Clusters shape and morfology

Related publications:
1) I. Arčon, A. Tuel, A. Kodre, G. Martin, A. Barbier, J. Synchrotron Rad., 8, (2001), p. 575-577 (reprint)
2) A. Barbier, A.Tuel, I. Arčon, A. Kodre, G. Antonin Martin,
Journal of Catalysis Vol. 200 (2001) 106-116

We have shown that different routes of preparation of the metallic cobalt dispersed on microporous silica lead to formation of fcc Co clusters of different average sizes. Assuming a spherical shape of the clusters, the samples Co/SiO2-1, Co/SiO2-2 and Co/SiO2-3 contain clusters with average diameters of 13.5 A, 10.2 A, and 7.2 A, respectively.

Fig. 1. Relative coordination number in the first four neighbor shells as a function of cluster diameter. Left: (dots) - globular fcc polyhedra, (line) - spherical fcc clusters. Right: (sqare) - model globular fcc polyhedra, (cross) - experimental values for the three cluster samples.

The average sizes of the clusters, deduced from the observed reduction of the average number of neighbours are significantly smaller than those obtained by magnetic measurements or TEM. Such observations on catalytic samples have been reported previously by different authors [Dalmon et al., 1983, Shido et al., 1998]. An explanation of the discrepancy, besides the one cited earlier [Shido et al., 1998] which employs specific models of disorder at the cluster surface, can be given by an aggregate morphology of Co particles.

It should be emphasized that the directly determined experimental parameter in EXAFS analysis is the average number of neighbors. It is correlated linearly to the fraction of surface atoms in a cluster, as can easily be shown for large clusters: atoms in the inside contribute the full coordination number of neighbors (12 in fcc lattice), and those at the surface contribute a deficient number (9 in fcc). Thus, the average number of (first) neighbors is a direct measure of the specific surface of the dispersed metal, and (should be) a direct measure of the catalytic activity. The conclusion is largely independent of the cluster shape and size distribution. - The value of the cluster diameter, on the other side, depends critically on the assumptions of uniformity and globular shape. In the other two cases of simple shapes, cylindrical rods and platelets, the extracted size parameter (diameter of rods and thickness of the platelets) would differ for a small numerical factor (2/3 in fcc). However, it would invariably be the small shape parameter. The average number of neighbors is largely insensitive to the large size parameter, i.e. the length of the rods or the width of the platelets. The conclusion can be extended to aggregates of the simple shapes (dendrites of globules, rods or platelets) as long as the attachment area is small. )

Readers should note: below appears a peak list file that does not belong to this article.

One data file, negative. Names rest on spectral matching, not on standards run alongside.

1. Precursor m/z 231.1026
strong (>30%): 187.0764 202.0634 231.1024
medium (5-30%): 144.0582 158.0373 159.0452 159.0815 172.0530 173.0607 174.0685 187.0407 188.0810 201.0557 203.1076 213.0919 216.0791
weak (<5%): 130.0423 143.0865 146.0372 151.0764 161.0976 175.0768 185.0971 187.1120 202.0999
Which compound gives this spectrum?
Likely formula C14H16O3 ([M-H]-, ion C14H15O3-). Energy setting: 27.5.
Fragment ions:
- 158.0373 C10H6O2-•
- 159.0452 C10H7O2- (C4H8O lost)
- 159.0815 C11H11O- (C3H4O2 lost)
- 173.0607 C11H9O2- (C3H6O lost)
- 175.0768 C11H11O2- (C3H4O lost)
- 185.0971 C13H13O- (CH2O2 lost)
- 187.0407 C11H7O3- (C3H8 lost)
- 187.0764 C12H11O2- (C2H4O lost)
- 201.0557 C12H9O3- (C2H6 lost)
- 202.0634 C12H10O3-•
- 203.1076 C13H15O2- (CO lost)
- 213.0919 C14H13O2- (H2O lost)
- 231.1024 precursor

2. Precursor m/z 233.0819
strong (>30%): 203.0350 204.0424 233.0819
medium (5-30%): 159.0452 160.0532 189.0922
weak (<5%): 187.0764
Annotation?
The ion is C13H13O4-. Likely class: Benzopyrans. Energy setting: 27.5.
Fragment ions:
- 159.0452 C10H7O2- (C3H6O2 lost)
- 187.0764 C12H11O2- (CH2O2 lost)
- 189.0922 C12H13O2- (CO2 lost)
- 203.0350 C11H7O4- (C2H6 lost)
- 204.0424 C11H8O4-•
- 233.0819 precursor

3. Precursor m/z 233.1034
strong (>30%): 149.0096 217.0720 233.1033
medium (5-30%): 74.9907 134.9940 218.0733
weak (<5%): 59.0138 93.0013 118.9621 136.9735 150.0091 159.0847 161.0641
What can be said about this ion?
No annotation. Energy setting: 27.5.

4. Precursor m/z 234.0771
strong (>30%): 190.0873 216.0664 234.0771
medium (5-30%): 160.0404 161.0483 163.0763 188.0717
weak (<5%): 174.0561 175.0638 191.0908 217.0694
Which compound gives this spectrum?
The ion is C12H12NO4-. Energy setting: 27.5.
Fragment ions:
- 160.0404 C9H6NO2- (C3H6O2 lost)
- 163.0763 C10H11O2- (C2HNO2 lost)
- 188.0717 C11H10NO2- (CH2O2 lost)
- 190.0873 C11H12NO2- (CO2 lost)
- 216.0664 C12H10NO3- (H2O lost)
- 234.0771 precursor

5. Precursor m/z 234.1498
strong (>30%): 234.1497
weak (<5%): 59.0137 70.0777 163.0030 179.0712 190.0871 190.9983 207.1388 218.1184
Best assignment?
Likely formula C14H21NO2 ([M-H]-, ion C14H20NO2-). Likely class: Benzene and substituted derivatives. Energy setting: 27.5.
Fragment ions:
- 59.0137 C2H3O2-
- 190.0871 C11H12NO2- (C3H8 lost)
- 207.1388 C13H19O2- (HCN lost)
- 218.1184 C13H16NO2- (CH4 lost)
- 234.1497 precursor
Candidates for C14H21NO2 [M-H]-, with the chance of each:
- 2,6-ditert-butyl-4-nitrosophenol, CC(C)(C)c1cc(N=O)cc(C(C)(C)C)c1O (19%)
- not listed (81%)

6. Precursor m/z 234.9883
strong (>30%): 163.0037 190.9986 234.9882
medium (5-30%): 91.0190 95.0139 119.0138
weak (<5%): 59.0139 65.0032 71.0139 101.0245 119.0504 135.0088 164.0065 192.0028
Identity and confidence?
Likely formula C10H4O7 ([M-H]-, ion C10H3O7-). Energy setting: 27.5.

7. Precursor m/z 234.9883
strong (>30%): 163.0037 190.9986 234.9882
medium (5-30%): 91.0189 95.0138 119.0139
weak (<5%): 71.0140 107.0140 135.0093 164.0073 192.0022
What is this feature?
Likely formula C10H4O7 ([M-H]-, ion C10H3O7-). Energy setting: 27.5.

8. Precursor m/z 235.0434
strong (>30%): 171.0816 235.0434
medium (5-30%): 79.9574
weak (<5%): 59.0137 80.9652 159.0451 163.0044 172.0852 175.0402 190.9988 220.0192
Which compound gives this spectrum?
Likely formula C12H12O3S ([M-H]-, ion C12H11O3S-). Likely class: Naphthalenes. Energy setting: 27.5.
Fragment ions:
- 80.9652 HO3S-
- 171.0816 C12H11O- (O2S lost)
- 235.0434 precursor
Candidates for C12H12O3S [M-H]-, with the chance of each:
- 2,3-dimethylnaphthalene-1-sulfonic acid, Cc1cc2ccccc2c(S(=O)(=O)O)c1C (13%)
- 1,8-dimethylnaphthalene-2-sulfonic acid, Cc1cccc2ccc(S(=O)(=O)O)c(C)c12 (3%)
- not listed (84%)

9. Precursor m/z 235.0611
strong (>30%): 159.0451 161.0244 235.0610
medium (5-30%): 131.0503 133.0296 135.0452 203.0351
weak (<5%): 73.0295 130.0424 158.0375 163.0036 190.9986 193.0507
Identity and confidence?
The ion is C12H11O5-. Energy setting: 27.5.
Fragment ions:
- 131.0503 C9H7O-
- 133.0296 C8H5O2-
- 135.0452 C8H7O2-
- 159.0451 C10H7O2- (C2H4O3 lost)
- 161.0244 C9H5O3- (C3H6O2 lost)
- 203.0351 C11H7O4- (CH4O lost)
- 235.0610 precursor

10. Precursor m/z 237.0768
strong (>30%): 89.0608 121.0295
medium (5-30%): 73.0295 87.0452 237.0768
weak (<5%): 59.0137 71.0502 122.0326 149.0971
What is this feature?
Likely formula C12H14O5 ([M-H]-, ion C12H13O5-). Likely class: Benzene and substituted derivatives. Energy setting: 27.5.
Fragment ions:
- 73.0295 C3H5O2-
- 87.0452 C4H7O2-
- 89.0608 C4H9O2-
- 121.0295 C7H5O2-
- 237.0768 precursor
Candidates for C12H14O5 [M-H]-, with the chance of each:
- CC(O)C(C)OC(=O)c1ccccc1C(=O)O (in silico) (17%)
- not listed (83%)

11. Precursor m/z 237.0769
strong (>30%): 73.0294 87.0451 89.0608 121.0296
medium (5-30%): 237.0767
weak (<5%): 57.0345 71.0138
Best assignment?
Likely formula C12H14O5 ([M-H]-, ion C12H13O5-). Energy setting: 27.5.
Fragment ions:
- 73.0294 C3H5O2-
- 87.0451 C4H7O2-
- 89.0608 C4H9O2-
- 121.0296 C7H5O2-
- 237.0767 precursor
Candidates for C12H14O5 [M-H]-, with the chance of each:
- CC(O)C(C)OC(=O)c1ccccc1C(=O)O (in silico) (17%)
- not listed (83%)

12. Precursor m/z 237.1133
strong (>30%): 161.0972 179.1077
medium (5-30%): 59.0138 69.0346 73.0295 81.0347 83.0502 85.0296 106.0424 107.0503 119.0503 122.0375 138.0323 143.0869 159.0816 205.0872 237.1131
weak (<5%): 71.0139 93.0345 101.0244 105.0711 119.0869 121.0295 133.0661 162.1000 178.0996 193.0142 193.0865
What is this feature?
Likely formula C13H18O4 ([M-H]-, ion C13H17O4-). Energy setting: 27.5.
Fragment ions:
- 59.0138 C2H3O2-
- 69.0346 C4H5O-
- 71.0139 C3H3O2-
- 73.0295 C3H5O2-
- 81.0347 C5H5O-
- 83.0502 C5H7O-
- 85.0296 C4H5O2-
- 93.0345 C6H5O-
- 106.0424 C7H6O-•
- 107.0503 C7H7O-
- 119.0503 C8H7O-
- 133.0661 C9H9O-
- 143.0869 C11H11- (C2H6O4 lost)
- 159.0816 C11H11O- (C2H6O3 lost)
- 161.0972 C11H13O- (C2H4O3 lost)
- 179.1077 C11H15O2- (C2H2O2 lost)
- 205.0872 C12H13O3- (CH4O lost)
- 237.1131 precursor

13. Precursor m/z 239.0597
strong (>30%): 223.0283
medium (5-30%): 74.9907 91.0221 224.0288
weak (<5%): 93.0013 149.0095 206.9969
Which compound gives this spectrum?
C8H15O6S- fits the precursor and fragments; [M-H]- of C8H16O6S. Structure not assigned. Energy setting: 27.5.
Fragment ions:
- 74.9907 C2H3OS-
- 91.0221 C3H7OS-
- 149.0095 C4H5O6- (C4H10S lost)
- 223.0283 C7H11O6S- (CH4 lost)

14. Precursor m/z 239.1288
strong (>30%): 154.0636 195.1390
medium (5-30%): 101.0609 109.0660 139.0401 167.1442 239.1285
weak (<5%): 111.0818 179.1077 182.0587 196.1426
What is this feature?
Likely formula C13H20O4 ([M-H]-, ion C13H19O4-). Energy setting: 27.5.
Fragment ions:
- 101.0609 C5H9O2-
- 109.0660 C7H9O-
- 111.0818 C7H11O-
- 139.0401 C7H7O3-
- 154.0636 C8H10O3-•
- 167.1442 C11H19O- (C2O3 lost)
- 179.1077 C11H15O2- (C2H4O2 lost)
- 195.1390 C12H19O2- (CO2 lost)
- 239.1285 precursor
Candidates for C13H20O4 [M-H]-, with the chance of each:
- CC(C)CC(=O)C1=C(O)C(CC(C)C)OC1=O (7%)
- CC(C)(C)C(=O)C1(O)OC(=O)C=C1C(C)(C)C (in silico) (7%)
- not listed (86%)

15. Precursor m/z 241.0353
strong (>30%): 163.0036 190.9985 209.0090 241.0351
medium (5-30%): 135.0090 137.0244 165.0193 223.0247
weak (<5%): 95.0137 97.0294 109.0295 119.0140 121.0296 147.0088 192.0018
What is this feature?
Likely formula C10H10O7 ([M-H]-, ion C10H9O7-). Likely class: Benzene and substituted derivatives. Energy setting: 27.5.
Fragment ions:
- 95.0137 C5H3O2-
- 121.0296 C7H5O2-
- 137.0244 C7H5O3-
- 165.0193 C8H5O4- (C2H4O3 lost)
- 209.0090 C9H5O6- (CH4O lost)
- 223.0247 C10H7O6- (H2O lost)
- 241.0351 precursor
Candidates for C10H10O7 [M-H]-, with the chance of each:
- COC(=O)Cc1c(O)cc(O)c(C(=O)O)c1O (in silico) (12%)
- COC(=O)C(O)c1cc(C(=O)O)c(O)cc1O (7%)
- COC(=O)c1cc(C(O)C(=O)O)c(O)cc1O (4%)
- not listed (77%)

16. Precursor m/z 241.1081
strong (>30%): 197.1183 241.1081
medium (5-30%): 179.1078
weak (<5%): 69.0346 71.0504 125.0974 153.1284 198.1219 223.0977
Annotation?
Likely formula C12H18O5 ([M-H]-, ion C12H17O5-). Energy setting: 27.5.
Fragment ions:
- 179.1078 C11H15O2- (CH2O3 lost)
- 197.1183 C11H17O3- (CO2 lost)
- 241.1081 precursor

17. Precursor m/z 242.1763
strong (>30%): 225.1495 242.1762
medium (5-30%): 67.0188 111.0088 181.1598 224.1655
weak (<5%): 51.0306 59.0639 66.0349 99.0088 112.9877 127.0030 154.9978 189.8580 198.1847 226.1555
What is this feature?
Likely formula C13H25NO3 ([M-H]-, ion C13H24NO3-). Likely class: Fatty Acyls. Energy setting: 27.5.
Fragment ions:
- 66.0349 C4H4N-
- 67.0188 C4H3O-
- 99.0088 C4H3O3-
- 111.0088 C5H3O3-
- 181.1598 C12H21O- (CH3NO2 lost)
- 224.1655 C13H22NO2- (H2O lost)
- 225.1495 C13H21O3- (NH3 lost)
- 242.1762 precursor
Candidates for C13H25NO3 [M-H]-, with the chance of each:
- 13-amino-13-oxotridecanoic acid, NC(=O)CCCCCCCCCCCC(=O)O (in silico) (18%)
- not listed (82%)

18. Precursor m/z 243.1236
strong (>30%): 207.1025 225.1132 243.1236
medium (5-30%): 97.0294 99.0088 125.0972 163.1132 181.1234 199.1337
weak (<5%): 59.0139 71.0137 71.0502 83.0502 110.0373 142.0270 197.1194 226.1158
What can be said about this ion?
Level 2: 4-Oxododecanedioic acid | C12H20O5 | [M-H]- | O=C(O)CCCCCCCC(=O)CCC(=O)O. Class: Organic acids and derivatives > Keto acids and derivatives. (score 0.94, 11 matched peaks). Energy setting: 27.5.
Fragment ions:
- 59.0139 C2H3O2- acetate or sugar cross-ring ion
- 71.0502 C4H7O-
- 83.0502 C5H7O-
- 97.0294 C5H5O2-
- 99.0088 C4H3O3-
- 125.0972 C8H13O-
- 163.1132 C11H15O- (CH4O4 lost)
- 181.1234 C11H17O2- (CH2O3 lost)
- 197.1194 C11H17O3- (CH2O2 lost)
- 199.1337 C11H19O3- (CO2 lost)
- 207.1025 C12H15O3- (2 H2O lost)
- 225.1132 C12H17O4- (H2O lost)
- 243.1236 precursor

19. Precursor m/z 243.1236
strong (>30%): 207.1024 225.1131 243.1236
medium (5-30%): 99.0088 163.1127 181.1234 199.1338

Fig. 2. Globular fcc metalic clusters with increasing number of atoms and a corresponding increase in cluster diameter. Colors indicate consecutive shells of atoms.

If globular clusters with perfect fcc structure are formed, as assumed (in the EXAFS model, then EXAFS is shown to give reliable estimate of the average particle size [Borowski, 1997; Frenkel, 1999; Montano et al. 1986]. Larger aggregates are composed of small globular Co crystallites, attached to each other only by a small fraction of their surface, giving the large overall diameter in MM measurements. For example, samples Co/SiO2-3 and Co/SiO2-2 prepared in ammonia possess aggregates with diameters of ca. 44 A and 92 A, respectively, while the corresponding globule sizes are 7.2 and 10.2 A.

Tight aggregates are also possible, whereby the small globular clusters assume the role of domains in polycrystalline materials. The EXAFS estimate of the size refers to the region of short-range order within the domain. A similar model has been previously proposed for Ni/SiO2 catalysts [Dalmon et al., 1983] and MoS2 on oxidic or carbon carriers [Shido et al., 1998]. There is no direct relationship between the size of the domains and those of the large cobalt particles. It is also not clear however what mechanism would produce that particular morphology.

Fig. 3. Characteristic geometrical shapes of nanoclusters


Fig. 4. Relative coordination number in the first four coordination shells as a function of cluster diameter for three characteristic cluster shapes: sphere, cylinder, plate




Last change: 02-Jun-2006